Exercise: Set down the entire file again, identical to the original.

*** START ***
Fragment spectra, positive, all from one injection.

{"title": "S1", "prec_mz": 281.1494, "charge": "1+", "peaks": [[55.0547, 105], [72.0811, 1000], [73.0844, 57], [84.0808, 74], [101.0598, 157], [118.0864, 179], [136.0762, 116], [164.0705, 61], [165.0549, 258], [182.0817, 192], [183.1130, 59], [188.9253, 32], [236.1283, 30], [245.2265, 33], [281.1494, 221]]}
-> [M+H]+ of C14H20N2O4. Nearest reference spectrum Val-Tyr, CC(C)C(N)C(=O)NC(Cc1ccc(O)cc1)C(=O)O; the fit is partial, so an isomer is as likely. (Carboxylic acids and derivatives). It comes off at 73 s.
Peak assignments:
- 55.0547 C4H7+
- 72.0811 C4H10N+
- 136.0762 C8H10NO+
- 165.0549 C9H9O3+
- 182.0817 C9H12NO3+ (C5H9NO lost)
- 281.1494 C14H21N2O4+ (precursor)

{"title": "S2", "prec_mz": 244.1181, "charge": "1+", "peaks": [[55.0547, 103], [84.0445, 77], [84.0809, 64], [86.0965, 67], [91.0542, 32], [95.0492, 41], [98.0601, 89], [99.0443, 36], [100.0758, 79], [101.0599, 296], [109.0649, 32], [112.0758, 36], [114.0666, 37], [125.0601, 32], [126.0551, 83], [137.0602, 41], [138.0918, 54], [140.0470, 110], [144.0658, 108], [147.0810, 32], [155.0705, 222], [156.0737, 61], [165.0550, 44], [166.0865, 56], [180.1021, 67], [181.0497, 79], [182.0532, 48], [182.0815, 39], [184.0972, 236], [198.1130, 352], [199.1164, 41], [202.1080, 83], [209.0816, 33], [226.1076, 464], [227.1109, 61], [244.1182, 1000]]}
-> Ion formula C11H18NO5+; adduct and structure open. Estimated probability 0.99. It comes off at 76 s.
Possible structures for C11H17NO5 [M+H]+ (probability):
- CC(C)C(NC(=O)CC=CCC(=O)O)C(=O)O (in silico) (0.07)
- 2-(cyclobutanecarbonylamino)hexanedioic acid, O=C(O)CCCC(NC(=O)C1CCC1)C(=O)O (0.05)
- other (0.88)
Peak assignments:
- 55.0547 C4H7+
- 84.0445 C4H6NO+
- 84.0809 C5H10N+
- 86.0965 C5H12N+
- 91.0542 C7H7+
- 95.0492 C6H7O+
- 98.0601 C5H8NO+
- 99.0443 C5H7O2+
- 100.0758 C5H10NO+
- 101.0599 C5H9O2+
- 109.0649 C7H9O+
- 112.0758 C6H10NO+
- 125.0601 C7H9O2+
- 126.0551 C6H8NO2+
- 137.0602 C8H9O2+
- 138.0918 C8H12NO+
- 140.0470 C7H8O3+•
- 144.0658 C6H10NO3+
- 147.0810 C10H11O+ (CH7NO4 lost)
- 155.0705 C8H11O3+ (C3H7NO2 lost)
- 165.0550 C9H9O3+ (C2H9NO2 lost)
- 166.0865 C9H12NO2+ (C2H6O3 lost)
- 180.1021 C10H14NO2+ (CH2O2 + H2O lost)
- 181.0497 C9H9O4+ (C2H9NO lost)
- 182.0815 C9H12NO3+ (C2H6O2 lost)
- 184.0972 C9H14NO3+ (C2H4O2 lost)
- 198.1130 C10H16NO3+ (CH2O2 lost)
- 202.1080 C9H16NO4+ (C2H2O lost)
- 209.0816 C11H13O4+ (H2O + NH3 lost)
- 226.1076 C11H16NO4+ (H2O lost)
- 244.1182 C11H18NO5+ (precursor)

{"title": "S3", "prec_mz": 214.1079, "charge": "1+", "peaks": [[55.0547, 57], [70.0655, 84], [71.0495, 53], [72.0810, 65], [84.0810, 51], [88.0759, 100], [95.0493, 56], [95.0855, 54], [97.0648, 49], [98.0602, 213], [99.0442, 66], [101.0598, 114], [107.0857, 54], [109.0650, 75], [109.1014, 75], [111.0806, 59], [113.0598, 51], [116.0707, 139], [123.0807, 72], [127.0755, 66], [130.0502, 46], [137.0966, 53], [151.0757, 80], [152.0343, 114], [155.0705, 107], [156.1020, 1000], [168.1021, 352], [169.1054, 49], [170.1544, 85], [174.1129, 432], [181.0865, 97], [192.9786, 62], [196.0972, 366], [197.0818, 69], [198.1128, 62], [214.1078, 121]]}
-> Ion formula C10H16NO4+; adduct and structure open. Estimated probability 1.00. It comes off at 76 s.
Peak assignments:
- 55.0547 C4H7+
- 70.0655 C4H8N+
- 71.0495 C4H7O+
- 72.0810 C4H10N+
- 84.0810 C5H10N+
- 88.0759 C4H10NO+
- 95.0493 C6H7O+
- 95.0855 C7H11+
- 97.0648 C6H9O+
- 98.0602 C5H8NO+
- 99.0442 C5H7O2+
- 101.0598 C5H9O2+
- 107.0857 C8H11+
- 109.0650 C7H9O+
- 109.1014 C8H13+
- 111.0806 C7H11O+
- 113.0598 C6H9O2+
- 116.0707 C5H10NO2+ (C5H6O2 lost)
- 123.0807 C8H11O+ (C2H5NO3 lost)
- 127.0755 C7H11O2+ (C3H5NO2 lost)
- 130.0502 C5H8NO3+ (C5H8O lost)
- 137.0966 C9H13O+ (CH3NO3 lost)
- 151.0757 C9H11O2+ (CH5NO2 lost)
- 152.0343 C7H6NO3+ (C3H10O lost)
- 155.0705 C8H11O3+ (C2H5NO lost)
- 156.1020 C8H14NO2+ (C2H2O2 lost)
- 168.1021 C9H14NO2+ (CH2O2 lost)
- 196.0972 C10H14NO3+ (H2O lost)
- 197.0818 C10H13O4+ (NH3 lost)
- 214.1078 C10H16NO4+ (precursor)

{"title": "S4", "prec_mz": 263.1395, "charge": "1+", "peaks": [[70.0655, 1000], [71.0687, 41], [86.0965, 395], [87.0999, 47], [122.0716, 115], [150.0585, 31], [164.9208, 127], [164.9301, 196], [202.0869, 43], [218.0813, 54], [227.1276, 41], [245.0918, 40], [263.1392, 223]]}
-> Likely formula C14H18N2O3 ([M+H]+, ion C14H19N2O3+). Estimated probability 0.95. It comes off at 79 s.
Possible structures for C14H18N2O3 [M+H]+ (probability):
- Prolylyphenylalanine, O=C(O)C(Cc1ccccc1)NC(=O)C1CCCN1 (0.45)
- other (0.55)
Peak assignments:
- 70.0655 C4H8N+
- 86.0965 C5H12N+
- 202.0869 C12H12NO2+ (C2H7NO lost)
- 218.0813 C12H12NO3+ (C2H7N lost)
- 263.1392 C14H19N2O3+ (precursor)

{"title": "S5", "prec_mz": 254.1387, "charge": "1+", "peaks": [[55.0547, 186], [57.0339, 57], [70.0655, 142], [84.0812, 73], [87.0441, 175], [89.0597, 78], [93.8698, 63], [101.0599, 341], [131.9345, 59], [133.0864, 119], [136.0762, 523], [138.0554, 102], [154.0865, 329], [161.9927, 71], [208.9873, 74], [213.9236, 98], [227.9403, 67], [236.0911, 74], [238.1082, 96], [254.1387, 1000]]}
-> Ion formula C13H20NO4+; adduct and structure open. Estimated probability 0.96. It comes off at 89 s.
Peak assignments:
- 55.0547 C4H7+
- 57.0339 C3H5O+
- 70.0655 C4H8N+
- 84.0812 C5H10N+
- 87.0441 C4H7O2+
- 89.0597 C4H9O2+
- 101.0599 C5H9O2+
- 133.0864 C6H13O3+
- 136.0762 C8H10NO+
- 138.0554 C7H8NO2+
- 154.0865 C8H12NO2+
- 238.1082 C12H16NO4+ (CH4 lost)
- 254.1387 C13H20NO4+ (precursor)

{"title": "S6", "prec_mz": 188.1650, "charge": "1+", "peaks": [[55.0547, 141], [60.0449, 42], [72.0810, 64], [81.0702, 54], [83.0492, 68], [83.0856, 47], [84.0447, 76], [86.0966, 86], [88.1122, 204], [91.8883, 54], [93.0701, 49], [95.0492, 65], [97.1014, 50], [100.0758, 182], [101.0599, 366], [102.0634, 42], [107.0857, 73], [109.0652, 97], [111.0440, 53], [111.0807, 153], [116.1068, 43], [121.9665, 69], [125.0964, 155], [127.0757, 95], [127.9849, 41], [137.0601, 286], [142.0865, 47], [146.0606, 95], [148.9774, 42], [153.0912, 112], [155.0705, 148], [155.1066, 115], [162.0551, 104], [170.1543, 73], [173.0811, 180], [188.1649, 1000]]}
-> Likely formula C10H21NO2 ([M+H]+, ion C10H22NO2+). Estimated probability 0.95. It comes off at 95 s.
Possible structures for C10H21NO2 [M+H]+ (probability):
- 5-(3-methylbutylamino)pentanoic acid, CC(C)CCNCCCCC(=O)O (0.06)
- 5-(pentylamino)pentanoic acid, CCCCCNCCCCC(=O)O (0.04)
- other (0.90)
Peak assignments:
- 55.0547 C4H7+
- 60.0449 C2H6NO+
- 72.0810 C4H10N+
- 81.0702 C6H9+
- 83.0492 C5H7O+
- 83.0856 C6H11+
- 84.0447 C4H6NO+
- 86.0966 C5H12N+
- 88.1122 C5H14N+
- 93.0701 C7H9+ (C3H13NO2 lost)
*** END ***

Fragment spectra, positive, all from one injection.

{"title": "S1", "prec_mz": 281.1494, "charge": "1+", "peaks": [[55.0547, 105], [72.0811, 1000], [73.0844, 57], [84.0808, 74], [101.0598, 157], [118.0864, 179], [136.0762, 116], [164.0705, 61], [165.0549, 258], [182.0817, 192], [183.1130, 59], [188.9253, 32], [236.1283, 30], [245.2265, 33], [281.1494, 221]]}
-> [M+H]+ of C14H20N2O4. Nearest reference spectrum Val-Tyr, CC(C)C(N)C(=O)NC(Cc1ccc(O)cc1)C(=O)O; the fit is partial, so an isomer is as likely. (Carboxylic acids and derivatives). It comes off at 73 s.
Peak assignments:
- 55.0547 C4H7+
- 72.0811 C4H10N+
- 136.0762 C8H10NO+
- 165.0549 C9H9O3+
- 182.0817 C9H12NO3+ (C5H9NO lost)
- 281.1494 C14H21N2O4+ (precursor)

{"title": "S2", "prec_mz": 244.1181, "charge": "1+", "peaks": [[55.0547, 103], [84.0445, 77], [84.0809, 64], [86.0965, 67], [91.0542, 32], [95.0492, 41], [98.0601, 89], [99.0443, 36], [100.0758, 79], [101.0599, 296], [109.0649, 32], [112.0758, 36], [114.0666, 37], [125.0601, 32], [126.0551, 83], [137.0602, 41], [138.0918, 54], [140.0470, 110], [144.0658, 108], [147.0810, 32], [155.0705, 222], [156.0737, 61], [165.0550, 44], [166.0865, 56], [180.1021, 67], [181.0497, 79], [182.0532, 48], [182.0815, 39], [184.0972, 236], [198.1130, 352], [199.1164, 41], [202.1080, 83], [209.0816, 33], [226.1076, 464], [227.1109, 61], [244.1182, 1000]]}
-> Ion formula C11H18NO5+; adduct and structure open. Estimated probability 0.99. It comes off at 76 s.
Possible structures for C11H17NO5 [M+H]+ (probability):
- CC(C)C(NC(=O)CC=CCC(=O)O)C(=O)O (in silico) (0.07)
- 2-(cyclobutanecarbonylamino)hexanedioic acid, O=C(O)CCCC(NC(=O)C1CCC1)C(=O)O (0.05)
- other (0.88)
Peak assignments:
- 55.0547 C4H7+
- 84.0445 C4H6NO+
- 84.0809 C5H10N+
- 86.0965 C5H12N+
- 91.0542 C7H7+
- 95.0492 C6H7O+
- 98.0601 C5H8NO+
- 99.0443 C5H7O2+
- 100.0758 C5H10NO+
- 101.0599 C5H9O2+
- 109.0649 C7H9O+
- 112.0758 C6H10NO+
- 125.0601 C7H9O2+
- 126.0551 C6H8NO2+
- 137.0602 C8H9O2+
- 138.0918 C8H12NO+
- 140.0470 C7H8O3+•
- 144.0658 C6H10NO3+
- 147.0810 C10H11O+ (CH7NO4 lost)
- 155.0705 C8H11O3+ (C3H7NO2 lost)
- 165.0550 C9H9O3+ (C2H9NO2 lost)
- 166.0865 C9H12NO2+ (C2H6O3 lost)
- 180.1021 C10H14NO2+ (CH2O2 + H2O lost)
- 181.0497 C9H9O4+ (C2H9NO lost)
- 182.0815 C9H12NO3+ (C2H6O2 lost)
- 184.0972 C9H14NO3+ (C2H4O2 lost)
- 198.1130 C10H16NO3+ (CH2O2 lost)
- 202.1080 C9H16NO4+ (C2H2O lost)
- 209.0816 C11H13O4+ (H2O + NH3 lost)
- 226.1076 C11H16NO4+ (H2O lost)
- 244.1182 C11H18NO5+ (precursor)

{"title": "S3", "prec_mz": 214.1079, "charge": "1+", "peaks": [[55.0547, 57], [70.0655, 84], [71.0495, 53], [72.0810, 65], [84.0810, 51], [88.0759, 100], [95.0493, 56], [95.0855, 54], [97.0648, 49], [98.0602, 213], [99.0442, 66], [101.0598, 114], [107.0857, 54], [109.0650, 75], [109.1014, 75], [111.0806, 59], [113.0598, 51], [116.0707, 139], [123.0807, 72], [127.0755, 66], [130.0502, 46], [137.0966, 53], [151.0757, 80], [152.0343, 114], [155.0705, 107], [156.1020, 1000], [168.1021, 352], [169.1054, 49], [170.1544, 85], [174.1129, 432], [181.0865, 97], [192.9786, 62], [196.0972, 366], [197.0818, 69], [198.1128, 62], [214.1078, 121]]}
-> Ion formula C10H16NO4+; adduct and structure open. Estimated probability 1.00. It comes off at 76 s.
Peak assignments:
- 55.0547 C4H7+
- 70.0655 C4H8N+
- 71.0495 C4H7O+
- 72.0810 C4H10N+
- 84.0810 C5H10N+
- 88.0759 C4H10NO+
- 95.0493 C6H7O+
- 95.0855 C7H11+
- 97.0648 C6H9O+
- 98.0602 C5H8NO+
- 99.0442 C5H7O2+
- 101.0598 C5H9O2+
- 107.0857 C8H11+
- 109.0650 C7H9O+
- 109.1014 C8H13+
- 111.0806 C7H11O+
- 113.0598 C6H9O2+
- 116.0707 C5H10NO2+ (C5H6O2 lost)
- 123.0807 C8H11O+ (C2H5NO3 lost)
- 127.0755 C7H11O2+ (C3H5NO2 lost)
- 130.0502 C5H8NO3+ (C5H8O lost)
- 137.0966 C9H13O+ (CH3NO3 lost)
- 151.0757 C9H11O2+ (CH5NO2 lost)
- 152.0343 C7H6NO3+ (C3H10O lost)
- 155.0705 C8H11O3+ (C2H5NO lost)
- 156.1020 C8H14NO2+ (C2H2O2 lost)
- 168.1021 C9H14NO2+ (CH2O2 lost)
- 196.0972 C10H14NO3+ (H2O lost)
- 197.0818 C10H13O4+ (NH3 lost)
- 214.1078 C10H16NO4+ (precursor)

{"title": "S4", "prec_mz": 263.1395, "charge": "1+", "peaks": [[70.0655, 1000], [71.0687, 41], [86.0965, 395], [87.0999, 47], [122.0716, 115], [150.0585, 31], [164.9208, 127], [164.9301, 196], [202.0869, 43], [218.0813, 54], [227.1276, 41], [245.0918, 40], [263.1392, 223]]}
-> Likely formula C14H18N2O3 ([M+H]+, ion C14H19N2O3+). Estimated probability 0.95. It comes off at 79 s.
Possible structures for C14H18N2O3 [M+H]+ (probability):
- Prolylyphenylalanine, O=C(O)C(Cc1ccccc1)NC(=O)C1CCCN1 (0.45)
- other (0.55)
Peak assignments:
- 70.0655 C4H8N+
- 86.0965 C5H12N+
- 202.0869 C12H12NO2+ (C2H7NO lost)
- 218.0813 C12H12NO3+ (C2H7N lost)
- 263.1392 C14H19N2O3+ (precursor)

{"title": "S5", "prec_mz": 254.1387, "charge": "1+", "peaks": [[55.0547, 186], [57.0339, 57], [70.0655, 142], [84.0812, 73], [87.0441, 175], [89.0597, 78], [93.8698, 63], [101.0599, 341], [131.9345, 59], [133.0864, 119], [136.0762, 523], [138.0554, 102], [154.0865, 329], [161.9927, 71], [208.9873, 74], [213.9236, 98], [227.9403, 67], [236.0911, 74], [238.1082, 96], [254.1387, 1000]]}
-> Ion formula C13H20NO4+; adduct and structure open. Estimated probability 0.96. It comes off at 89 s.
Peak assignments:
- 55.0547 C4H7+
- 57.0339 C3H5O+
- 70.0655 C4H8N+
- 84.0812 C5H10N+
- 87.0441 C4H7O2+
- 89.0597 C4H9O2+
- 101.0599 C5H9O2+
- 133.0864 C6H13O3+
- 136.0762 C8H10NO+
- 138.0554 C7H8NO2+
- 154.0865 C8H12NO2+
- 238.1082 C12H16NO4+ (CH4 lost)
- 254.1387 C13H20NO4+ (precursor)

{"title": "S6", "prec_mz": 188.1650, "charge": "1+", "peaks": [[55.0547, 141], [60.0449, 42], [72.0810, 64], [81.0702, 54], [83.0492, 68], [83.0856, 47], [84.0447, 76], [86.0966, 86], [88.1122, 204], [91.8883, 54], [93.0701, 49], [95.0492, 65], [97.1014, 50], [100.0758, 182], [101.0599, 366], [102.0634, 42], [107.0857, 73], [109.0652, 97], [111.0440, 53], [111.0807, 153], [116.1068, 43], [121.9665, 69], [125.0964, 155], [127.0757, 95], [127.9849, 41], [137.0601, 286], [142.0865, 47], [146.0606, 95], [148.9774, 42], [153.0912, 112], [155.0705, 148], [155.1066, 115], [162.0551, 104], [170.1543, 73], [173.0811, 180], [188.1649, 1000]]}
-> Likely formula C10H21NO2 ([M+H]+, ion C10H22NO2+). Estimated probability 0.95. It comes off at 95 s.
Possible structures for C10H21NO2 [M+H]+ (probability):
- 5-(3-methylbutylamino)pentanoic acid, CC(C)CCNCCCCC(=O)O (0.06)
- 5-(pentylamino)pentanoic acid, CCCCCNCCCCC(=O)O (0.04)
- other (0.90)
Peak assignments:
- 55.0547 C4H7+
- 60.0449 C2H6NO+
- 72.0810 C4H10N+
- 81.0702 C6H9+
- 83.0492 C5H7O+
- 83.0856 C6H11+
- 84.0447 C4H6NO+
- 86.0966 C5H12N+
- 88.1122 C5H14N+
- 93.0701 C7H9+ (C3H13NO2 lost)